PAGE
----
So you love an alcoholic or an addict. Now what?

You’ve been putting up with crazy, unrelenting bad behaviour for weeks, months or years now. The person you love is unreasonable, irrational, completely self-centred and self-absorbed a lot of the time. They’re a mess emotionally and physically. But sometimes, every now and again, they’re back to normal and so you hang on. You hang in there hoping that this time it’s real. This time they’re going to stop drinking or using drugs or shopping or gambling or gaming (or whatever). You have them back! 

Or maybe you’re that person who just suspects something’s amiss. There’s lots of excuses and bad behaviour and then all of sudden there’s the making up, the flowers, the chocolates, the apologies. Then 2 days or 2 weeks later it’s on again. Sometimes it even sounds reasonable and plausible and yet there’s that small voice telling you that something’s wrong.  The cycle starts all over again.

Meanwhile, your life is unravelling. 

You can’t think about anything else except this person. 

How can you stop them? 

What do you have to do to make this right so that they don’t need to do x, y or z?  

Maybe if you:

  • looked nicer? 
  • lost weight? 
  • went to the gym?
  • learned to cook?
  • bought them a new __________ (fill in the blank)?
  • said nothing? 
  • laughed more?
  • went on holiday? 
  • had yet another talk to about their drinking (using etc.)?
  • joined in?

 

The list is endless.

All the while you realise that you’ve totally underestimated the power of their need for whatever it is they’re using. It’s so strong. 

You have no idea what to do now. 

And still, you’re not 100% convinced. A part of you suspects it and is reasonably sure it’s happening but you could be wrong. 

And then one day it’s out. 

The big secret comes pouring out and the admission is made.  Now what? Now, what are you supposed to do now that your suspicions have been confirmed? All of a sudden it’s a whole new thing; it’s a reality. It’s your real life, you didn’t make it up.

So how are you supposed to get through this? Your darkest thoughts and dreams are actually becoming your true? Before you could pretend that you were wrong. And what’s even worse is that what you’re dealing with has got to become another thing you have to hide as well. It’s like you’re driven to keep the secret. Don’t tell anyone. Don’t tell anyone that it’s really, really scary right now. It’s just too real, just too true. And whatever you do, don’t tell people that you don’t know what to do.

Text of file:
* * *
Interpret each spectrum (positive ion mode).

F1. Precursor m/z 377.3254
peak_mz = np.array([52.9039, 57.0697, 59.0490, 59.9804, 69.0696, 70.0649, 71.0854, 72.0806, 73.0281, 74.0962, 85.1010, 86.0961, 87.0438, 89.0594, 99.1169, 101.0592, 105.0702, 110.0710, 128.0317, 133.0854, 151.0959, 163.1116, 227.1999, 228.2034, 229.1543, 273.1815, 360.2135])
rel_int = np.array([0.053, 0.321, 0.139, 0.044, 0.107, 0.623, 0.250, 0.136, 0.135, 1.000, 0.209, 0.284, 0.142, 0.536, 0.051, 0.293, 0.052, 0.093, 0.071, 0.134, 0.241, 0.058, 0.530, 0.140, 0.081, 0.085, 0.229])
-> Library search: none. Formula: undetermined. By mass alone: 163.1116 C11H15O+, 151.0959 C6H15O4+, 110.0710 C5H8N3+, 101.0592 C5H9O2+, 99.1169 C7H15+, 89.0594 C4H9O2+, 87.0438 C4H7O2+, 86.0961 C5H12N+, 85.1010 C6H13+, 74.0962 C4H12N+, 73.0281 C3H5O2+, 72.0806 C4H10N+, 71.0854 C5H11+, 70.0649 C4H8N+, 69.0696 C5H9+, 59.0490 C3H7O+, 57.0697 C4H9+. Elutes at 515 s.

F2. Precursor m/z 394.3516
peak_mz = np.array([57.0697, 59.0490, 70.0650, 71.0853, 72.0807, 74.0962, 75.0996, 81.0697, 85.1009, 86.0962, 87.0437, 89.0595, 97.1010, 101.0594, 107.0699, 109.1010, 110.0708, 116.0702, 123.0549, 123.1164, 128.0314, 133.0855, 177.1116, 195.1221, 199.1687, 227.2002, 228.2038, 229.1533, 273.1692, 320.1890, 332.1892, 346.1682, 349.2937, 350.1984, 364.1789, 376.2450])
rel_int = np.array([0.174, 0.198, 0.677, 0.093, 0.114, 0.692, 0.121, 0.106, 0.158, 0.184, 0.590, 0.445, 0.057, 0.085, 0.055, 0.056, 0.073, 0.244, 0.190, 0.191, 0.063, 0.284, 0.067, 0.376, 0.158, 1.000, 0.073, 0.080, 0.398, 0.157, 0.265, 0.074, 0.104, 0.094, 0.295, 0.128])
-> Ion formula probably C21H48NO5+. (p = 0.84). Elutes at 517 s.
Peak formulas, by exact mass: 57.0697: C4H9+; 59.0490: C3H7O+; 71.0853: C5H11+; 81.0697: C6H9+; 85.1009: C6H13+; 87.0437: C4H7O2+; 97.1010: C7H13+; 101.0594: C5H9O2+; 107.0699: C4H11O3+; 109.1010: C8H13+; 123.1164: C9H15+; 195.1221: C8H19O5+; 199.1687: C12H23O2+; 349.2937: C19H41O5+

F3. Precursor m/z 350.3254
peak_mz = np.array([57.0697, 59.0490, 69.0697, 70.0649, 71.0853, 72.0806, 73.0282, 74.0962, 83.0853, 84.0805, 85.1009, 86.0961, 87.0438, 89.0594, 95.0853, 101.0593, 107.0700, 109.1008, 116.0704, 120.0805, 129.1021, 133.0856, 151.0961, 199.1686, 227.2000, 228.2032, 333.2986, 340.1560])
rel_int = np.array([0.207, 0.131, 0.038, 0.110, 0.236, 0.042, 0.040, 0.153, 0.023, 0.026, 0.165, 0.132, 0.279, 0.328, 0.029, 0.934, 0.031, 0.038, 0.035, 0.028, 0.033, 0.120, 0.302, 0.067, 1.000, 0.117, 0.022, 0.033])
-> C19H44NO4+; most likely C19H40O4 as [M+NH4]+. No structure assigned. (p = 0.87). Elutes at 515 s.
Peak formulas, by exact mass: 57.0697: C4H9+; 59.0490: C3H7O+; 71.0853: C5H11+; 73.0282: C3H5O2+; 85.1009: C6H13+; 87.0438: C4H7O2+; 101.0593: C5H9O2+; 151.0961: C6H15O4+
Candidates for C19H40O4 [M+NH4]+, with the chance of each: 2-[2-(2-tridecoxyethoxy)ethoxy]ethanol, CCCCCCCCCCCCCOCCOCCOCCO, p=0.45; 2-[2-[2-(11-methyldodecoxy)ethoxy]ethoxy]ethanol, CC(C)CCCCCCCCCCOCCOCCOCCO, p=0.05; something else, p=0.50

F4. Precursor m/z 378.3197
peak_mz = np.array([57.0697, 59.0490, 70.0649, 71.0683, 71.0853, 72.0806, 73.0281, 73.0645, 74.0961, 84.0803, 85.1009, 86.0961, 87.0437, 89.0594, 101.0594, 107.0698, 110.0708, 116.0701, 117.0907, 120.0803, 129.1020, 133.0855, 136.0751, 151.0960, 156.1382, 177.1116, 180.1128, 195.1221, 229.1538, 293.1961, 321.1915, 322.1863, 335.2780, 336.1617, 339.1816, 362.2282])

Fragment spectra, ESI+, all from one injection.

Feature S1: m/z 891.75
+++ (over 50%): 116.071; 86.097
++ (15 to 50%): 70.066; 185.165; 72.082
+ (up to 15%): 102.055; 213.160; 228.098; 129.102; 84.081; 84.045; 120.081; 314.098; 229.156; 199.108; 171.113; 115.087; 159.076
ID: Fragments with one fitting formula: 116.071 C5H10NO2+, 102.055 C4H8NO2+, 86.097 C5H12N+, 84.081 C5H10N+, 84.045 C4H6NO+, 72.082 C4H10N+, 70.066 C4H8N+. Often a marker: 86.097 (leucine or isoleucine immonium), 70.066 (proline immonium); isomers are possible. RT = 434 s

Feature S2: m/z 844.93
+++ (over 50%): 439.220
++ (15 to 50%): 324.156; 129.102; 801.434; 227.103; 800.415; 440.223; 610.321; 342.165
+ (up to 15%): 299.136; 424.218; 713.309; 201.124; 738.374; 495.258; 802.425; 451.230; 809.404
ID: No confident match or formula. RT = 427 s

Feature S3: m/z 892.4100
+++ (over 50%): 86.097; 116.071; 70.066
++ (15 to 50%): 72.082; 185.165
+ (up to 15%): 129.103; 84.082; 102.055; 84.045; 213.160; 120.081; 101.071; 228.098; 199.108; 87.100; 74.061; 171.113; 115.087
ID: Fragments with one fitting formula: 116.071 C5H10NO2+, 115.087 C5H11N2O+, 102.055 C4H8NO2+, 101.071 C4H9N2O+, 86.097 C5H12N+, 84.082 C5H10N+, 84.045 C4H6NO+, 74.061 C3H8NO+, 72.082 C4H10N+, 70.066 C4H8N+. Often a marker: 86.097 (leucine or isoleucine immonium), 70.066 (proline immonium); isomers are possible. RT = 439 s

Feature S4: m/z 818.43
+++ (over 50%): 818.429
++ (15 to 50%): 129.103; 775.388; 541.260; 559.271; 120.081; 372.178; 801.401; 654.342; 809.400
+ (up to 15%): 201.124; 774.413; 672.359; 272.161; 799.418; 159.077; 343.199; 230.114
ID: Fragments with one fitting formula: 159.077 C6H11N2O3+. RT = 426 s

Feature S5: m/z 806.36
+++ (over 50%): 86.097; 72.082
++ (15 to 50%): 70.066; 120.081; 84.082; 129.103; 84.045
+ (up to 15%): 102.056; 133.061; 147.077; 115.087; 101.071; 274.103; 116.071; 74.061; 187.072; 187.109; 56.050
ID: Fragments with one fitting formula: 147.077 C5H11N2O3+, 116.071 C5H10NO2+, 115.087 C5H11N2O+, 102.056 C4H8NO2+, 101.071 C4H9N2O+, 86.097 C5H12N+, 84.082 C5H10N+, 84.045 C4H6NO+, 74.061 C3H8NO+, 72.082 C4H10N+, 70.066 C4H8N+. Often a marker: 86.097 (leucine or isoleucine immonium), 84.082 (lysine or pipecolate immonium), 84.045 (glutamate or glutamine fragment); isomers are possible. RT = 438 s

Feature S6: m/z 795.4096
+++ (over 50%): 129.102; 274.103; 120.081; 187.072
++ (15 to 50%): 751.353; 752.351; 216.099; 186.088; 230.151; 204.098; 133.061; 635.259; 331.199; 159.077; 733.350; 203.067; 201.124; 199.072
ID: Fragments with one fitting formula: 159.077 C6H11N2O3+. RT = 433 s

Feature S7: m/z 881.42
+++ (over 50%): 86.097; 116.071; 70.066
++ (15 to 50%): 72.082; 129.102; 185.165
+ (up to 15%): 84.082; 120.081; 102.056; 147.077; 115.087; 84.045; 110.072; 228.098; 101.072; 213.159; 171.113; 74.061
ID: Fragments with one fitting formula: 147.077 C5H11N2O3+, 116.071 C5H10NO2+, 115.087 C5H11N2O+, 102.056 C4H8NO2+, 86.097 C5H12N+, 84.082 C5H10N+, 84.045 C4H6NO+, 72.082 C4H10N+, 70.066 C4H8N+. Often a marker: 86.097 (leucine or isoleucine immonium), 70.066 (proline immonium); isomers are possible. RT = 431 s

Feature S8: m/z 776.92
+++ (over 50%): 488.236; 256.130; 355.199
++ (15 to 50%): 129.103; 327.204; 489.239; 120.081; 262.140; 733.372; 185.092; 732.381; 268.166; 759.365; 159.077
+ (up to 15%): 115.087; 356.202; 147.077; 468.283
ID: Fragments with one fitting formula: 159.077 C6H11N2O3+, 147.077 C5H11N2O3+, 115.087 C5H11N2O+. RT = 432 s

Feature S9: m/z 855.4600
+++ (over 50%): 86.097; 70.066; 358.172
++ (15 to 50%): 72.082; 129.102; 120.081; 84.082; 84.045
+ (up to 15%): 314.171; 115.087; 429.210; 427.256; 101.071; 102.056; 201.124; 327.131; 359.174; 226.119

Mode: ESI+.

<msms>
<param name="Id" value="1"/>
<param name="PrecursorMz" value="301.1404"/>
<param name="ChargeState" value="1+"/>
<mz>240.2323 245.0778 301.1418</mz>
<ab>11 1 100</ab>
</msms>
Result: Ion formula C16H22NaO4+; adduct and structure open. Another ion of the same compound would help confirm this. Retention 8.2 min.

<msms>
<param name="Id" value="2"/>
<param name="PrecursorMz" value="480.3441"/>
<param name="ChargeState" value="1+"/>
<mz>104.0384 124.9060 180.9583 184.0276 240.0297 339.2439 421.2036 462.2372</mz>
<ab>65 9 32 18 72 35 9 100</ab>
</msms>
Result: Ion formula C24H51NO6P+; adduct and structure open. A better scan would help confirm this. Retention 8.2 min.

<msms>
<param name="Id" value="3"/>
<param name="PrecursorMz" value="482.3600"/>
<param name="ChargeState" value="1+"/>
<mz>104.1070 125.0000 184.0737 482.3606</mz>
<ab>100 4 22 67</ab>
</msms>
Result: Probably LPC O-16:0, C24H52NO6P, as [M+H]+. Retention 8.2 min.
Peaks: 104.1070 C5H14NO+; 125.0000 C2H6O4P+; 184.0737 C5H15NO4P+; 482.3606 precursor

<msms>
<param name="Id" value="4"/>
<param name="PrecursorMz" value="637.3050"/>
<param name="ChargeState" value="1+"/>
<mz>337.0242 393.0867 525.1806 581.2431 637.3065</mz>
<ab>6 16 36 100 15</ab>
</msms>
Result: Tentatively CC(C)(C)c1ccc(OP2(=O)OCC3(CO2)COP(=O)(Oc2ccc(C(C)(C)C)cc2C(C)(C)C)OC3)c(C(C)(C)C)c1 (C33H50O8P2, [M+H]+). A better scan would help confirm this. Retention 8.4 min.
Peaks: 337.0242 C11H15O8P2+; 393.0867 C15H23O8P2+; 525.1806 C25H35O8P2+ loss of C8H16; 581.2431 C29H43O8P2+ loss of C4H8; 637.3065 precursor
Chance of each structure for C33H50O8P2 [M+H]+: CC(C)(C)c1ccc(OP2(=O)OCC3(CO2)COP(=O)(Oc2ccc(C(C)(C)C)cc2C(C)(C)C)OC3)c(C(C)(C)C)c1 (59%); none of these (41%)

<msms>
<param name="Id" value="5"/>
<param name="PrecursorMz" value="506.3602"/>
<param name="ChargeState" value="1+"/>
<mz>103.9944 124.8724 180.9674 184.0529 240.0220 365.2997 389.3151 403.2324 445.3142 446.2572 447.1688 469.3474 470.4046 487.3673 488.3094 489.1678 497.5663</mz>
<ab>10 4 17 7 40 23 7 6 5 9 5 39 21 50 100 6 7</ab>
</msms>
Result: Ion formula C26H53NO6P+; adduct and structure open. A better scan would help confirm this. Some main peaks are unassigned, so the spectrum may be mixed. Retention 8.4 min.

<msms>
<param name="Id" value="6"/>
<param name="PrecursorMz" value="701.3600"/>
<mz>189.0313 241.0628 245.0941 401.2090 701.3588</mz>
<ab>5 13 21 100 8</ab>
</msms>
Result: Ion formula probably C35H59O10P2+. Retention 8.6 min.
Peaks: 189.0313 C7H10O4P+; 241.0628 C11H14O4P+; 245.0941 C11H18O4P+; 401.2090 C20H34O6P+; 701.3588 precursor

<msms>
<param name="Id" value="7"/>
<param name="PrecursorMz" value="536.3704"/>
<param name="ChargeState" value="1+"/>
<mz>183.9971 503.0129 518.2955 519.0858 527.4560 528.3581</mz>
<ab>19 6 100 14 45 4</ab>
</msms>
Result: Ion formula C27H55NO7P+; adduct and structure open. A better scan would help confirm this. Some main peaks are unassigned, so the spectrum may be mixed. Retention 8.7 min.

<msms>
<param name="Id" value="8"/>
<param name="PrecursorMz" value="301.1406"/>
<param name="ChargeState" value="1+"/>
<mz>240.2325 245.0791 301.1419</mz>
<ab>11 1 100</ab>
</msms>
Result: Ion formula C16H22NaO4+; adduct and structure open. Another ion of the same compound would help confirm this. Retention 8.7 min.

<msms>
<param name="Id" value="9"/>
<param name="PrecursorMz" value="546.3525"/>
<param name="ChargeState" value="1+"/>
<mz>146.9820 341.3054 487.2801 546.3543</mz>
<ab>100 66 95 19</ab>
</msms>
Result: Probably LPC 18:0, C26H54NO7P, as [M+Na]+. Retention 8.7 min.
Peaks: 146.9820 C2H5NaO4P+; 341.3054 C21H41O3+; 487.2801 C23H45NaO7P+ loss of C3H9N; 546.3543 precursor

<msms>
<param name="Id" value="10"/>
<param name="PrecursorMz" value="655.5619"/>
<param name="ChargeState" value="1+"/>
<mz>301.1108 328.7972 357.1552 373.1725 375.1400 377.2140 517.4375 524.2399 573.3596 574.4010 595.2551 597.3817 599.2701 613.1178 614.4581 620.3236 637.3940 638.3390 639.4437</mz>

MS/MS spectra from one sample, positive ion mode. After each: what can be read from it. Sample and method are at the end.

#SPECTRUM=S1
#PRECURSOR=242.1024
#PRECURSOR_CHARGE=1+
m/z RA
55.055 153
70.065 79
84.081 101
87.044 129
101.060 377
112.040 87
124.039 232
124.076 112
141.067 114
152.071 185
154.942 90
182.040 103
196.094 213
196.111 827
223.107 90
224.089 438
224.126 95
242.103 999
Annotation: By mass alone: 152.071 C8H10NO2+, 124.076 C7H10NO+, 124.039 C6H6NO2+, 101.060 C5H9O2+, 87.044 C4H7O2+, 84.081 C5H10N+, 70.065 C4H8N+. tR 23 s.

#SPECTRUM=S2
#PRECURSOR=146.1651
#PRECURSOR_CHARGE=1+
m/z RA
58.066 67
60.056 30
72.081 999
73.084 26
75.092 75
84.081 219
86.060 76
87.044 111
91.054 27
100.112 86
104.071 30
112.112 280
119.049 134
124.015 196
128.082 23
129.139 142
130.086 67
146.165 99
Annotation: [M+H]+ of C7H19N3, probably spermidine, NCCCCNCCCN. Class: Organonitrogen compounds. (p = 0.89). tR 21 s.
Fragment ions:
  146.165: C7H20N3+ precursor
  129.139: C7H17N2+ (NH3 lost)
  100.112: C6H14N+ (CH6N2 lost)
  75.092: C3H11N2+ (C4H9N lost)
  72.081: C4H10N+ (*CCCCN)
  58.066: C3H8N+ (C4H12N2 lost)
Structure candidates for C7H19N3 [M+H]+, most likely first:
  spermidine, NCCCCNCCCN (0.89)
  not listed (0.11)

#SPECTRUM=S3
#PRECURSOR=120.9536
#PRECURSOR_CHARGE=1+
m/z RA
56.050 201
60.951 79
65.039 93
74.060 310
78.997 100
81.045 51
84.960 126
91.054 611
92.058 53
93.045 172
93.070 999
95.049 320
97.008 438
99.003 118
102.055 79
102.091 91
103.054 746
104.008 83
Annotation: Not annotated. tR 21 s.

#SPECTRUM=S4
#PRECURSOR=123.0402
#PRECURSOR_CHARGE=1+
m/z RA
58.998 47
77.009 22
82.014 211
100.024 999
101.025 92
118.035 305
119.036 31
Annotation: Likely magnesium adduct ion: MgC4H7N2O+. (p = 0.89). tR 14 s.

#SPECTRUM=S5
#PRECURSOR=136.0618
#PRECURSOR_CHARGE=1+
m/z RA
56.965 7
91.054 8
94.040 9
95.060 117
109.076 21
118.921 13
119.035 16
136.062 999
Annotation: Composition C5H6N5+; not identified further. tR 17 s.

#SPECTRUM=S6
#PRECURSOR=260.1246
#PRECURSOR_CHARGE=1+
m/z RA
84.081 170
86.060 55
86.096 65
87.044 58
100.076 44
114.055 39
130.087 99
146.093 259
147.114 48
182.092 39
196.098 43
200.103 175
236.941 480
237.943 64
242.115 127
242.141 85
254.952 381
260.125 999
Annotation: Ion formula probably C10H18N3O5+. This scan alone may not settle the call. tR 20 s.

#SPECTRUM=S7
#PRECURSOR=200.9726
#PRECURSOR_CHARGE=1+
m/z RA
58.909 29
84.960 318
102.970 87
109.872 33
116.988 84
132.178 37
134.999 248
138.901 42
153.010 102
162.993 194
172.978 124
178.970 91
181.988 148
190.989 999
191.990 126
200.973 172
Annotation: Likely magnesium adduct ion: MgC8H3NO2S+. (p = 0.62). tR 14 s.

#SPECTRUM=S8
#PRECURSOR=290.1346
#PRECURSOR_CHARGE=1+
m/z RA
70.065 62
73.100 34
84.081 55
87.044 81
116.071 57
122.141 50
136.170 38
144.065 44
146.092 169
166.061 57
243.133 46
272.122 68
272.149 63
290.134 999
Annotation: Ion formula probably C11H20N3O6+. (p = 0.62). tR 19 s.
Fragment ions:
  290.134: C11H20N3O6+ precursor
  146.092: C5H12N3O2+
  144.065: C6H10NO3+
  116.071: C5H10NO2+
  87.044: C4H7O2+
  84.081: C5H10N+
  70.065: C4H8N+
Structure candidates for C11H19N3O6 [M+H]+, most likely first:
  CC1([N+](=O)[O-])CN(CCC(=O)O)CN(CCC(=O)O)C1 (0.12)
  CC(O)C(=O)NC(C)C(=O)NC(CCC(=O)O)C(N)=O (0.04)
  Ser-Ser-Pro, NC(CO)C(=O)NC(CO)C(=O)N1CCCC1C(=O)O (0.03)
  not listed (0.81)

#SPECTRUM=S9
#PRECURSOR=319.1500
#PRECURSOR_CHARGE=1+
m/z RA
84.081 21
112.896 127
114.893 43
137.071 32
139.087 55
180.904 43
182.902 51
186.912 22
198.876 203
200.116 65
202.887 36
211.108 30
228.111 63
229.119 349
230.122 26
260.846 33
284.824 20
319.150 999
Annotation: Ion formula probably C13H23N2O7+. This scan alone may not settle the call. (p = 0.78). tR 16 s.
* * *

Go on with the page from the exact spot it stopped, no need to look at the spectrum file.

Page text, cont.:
Sound familiar?

Welcome to addiction.

And, welcome to the other side.

The addiction conversation often centres around the person who suffers from the substance abuse or behavioural issue that’s ruining someone’s life.  There’s not a lot of talk about the people who love that person. Those people: the partners, parents, relatives and friends are suffering from addiction too. A person does not have to be the one who’s engaging in the activity to suffer. Those people are living with the effects of someone else’s addiction. And that’s a very hard place to be.  That’s also a place where Recovery is needed.

The bottom line is that the behaviour and difficulties that come with addiction are affecting your life and are causing you to feel desperate and without hope sometimes and often very, very alone.

Here are a few things about addiction and loving someone who’s in it that might help you:

  • you need support too
  • your own life is getting pretty messy 
  • the truth about what you’re going through will set you free when you seek support
  • understand that you didn’t cause your loved one’s addiction
  • you won’t be able to control it no matter how hard you try and no matter what measures you take
  • you certainly can’t cure it
  • you’re never going to be able to control another person

 

A word about support.

Get help from a trusted person. Know that the kind of thinking you have now and the kind of thinking that has kept you in this state of mind is not the kind of thinking that will get you well.  You need to change your thinking. Yours, not theirs.  

Along the way, you might need to change a lot of other things too. Recovery from addiction to a substance or behaviour is a lifelong journey. Recovery from co-dependence is also a lifelong journey.  

A few final words about loving that person. This bit doesn’t get mentioned much at all. Don’t feel guilty. You are not bad for loving them. It’s not bad to still love them even though you don’t love what’s happening to them.  It’s possible to find peace regardless of whether they’re still drinking, drugging or using (or some other behaviour).  That person’s life is still important and addiction is not ALL of them; it’s only part of them.

If your situation makes you unsafe either physically or emotionally get help.  You need to ensure you’re safe. That is your responsibility for yourself and for any others who you might be responsible for.

Recovery from this side of addiction is possible. It’s available for you too.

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